For quite some time now, the World Wildlife Fund has been busy trying to fight off a development project that basically refers to having 11 dams built on Mekong's mainstream, and as many as 77 smaller dams erected in other parts of the river's basin.Despite numerous warnings issued by environmental scientists, who have argued that the project will most likely destroy local fish stocks, it now seems that the Lao government has chosen to ignore the effects this project will have on local biodiversity and to push forward with the construction of the Xayaburi dam.
Thus, it was only today when a ceremony was held in order to mark the beginning of construction activities.
As was to be expected, several green-oriented groups, together with other countries' high officials, did not take the news very well.
This was either because the Xayaburi hydropower dam in northern Laos will ruin biodiversity, or because this loss of biodiversity will negatively affect the region's economic stability.
More precisely, it is to be expected that the Mekong River will witness a severe decline in its fish population, meaning that local human communities will have to figure out a new way to make a living.
Commenting on this project, the Director for the World Wildlife Fund's Freshwater Programme, Dr Li Lifeng, made a case of how, “Laos appears to be recklessly intent on forging ahead with construction before the agreed impact studies have been completed.”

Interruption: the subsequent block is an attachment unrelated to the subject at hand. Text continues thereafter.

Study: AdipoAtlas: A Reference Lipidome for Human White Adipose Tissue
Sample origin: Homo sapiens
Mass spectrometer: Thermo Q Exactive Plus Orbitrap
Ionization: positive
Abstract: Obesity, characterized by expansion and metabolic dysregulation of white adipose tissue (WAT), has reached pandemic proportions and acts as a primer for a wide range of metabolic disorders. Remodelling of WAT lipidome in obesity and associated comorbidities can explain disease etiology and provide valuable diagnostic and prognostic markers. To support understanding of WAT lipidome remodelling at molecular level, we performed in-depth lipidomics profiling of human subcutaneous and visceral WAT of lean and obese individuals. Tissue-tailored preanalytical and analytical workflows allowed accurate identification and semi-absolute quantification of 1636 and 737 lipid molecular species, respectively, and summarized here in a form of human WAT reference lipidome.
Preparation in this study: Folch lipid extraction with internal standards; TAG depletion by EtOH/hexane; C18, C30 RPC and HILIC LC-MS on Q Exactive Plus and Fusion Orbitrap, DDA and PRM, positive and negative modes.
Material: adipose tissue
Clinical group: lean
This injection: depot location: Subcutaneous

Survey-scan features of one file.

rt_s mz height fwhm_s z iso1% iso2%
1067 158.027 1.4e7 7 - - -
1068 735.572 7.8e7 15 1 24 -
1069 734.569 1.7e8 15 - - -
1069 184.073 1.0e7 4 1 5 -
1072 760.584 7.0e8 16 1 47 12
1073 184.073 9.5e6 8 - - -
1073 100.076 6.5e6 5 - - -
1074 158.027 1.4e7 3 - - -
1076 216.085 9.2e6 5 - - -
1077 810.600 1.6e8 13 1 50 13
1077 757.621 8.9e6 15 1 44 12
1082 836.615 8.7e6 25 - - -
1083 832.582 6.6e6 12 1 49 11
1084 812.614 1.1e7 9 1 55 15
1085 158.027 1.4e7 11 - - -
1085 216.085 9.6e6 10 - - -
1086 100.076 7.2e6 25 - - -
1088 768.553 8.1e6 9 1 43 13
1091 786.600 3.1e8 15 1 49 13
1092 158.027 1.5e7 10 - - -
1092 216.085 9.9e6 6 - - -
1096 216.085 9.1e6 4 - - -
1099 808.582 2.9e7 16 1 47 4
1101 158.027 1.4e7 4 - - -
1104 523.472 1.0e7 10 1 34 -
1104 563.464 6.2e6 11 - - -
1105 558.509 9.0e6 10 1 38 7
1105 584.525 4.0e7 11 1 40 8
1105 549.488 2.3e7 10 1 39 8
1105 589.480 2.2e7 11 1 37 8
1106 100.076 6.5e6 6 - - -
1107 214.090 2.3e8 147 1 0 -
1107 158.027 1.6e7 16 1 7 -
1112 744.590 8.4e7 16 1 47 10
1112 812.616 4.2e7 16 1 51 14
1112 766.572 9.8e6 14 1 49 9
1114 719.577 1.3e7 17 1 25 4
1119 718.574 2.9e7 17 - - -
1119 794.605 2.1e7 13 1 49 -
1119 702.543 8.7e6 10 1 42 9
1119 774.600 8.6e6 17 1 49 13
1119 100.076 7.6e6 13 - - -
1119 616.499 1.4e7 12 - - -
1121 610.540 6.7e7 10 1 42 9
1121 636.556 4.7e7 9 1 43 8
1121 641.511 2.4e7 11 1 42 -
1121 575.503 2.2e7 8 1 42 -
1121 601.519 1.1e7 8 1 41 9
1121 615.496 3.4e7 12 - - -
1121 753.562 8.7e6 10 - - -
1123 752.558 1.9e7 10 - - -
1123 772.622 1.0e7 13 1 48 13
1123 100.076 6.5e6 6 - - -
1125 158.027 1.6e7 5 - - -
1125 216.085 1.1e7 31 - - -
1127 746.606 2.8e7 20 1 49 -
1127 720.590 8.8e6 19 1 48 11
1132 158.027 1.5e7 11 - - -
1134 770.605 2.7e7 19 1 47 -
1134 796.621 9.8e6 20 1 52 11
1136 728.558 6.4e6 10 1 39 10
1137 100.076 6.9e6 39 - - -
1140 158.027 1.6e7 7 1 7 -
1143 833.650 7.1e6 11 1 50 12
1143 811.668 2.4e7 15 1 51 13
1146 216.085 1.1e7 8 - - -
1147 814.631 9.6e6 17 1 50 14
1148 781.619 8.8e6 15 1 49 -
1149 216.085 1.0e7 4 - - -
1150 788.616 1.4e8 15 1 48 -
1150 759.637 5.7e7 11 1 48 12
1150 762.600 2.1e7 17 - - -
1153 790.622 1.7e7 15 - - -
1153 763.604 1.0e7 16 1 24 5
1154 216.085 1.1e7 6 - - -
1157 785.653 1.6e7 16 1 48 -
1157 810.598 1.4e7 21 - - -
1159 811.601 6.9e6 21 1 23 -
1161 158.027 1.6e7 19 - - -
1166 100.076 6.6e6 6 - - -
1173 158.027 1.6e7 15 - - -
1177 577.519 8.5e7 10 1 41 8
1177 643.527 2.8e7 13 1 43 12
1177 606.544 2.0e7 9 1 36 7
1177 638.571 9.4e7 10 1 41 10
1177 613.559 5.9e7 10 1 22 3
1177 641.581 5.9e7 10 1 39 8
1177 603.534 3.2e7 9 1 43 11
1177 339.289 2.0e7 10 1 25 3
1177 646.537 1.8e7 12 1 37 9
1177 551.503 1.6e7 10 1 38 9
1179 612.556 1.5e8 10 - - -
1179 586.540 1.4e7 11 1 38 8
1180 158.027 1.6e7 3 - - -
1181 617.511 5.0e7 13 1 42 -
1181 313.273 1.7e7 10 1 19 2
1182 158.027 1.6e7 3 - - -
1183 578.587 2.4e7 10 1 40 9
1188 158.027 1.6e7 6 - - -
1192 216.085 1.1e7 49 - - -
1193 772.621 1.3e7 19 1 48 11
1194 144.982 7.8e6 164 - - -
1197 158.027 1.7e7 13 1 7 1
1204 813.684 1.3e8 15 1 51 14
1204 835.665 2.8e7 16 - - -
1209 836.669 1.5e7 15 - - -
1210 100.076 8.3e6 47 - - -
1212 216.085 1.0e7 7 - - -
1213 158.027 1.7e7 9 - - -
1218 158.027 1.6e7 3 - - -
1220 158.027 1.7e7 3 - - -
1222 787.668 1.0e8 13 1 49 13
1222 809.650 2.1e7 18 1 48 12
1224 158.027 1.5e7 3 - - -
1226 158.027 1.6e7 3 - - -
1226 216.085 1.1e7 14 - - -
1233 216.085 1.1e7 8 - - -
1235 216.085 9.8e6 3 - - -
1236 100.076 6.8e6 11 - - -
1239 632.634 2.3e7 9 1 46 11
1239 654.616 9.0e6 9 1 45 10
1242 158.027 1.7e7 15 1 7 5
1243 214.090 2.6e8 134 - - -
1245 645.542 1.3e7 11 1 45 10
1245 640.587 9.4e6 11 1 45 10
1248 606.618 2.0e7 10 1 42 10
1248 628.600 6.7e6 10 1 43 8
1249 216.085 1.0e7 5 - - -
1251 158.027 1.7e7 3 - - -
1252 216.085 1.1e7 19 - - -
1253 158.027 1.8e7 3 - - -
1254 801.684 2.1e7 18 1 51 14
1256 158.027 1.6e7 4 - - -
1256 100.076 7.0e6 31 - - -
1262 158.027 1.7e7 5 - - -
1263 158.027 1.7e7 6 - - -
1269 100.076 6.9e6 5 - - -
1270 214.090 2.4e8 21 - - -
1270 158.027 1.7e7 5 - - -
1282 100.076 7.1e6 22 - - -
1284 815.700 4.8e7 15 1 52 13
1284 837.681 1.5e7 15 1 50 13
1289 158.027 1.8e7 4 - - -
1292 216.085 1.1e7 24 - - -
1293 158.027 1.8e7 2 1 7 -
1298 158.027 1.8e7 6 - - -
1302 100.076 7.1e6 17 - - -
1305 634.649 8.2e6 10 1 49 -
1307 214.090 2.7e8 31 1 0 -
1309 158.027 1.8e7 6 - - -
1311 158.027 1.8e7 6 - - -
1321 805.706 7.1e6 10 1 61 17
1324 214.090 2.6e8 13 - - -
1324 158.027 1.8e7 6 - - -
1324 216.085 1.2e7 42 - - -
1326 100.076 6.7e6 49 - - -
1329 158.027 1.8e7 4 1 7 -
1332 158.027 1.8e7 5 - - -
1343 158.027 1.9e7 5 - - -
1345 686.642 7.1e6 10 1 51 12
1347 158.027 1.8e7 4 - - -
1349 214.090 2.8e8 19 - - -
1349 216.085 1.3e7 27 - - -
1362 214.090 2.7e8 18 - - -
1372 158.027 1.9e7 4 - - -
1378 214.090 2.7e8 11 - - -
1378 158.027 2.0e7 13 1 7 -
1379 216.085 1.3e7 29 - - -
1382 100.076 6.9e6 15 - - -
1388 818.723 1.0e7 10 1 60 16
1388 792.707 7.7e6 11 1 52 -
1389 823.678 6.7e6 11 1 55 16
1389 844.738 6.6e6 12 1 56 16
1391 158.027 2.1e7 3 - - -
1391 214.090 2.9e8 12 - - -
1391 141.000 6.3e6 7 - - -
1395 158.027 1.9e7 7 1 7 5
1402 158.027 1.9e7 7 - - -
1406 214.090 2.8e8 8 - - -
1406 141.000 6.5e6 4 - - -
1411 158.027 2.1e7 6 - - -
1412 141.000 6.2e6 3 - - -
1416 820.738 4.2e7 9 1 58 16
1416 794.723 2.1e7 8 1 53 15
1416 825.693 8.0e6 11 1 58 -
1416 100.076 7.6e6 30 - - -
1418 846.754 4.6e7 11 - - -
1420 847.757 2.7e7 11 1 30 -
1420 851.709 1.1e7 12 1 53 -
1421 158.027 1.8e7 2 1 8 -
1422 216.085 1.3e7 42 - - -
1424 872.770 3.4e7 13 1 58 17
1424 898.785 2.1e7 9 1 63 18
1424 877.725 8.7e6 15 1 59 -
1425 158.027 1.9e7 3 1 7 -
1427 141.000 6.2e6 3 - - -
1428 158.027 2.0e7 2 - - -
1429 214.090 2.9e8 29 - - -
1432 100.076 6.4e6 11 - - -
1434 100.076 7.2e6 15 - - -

Furthermore, “Laos expects its neighbours to trust that the clear risks associated with this project will somehow be resolved while construction moves ahead. In pushing ahead with their Mekong dam experiment, Laos is jeopardizing the sustainability of one of the world’s great river systems, and all future transboundary cooperation.”
According to Inter Press Service, the US is also quite concerned about how this development project will impact on the Mekong River.
Thus, it was only yesterday when the country's State Department argued that, “The extent and severity of impacts from the Xayaburi dam on an ecosystem that provides food security and livelihoods for millions are still unknown. We are concerned that construction is proceeding before impact studies have been completed.”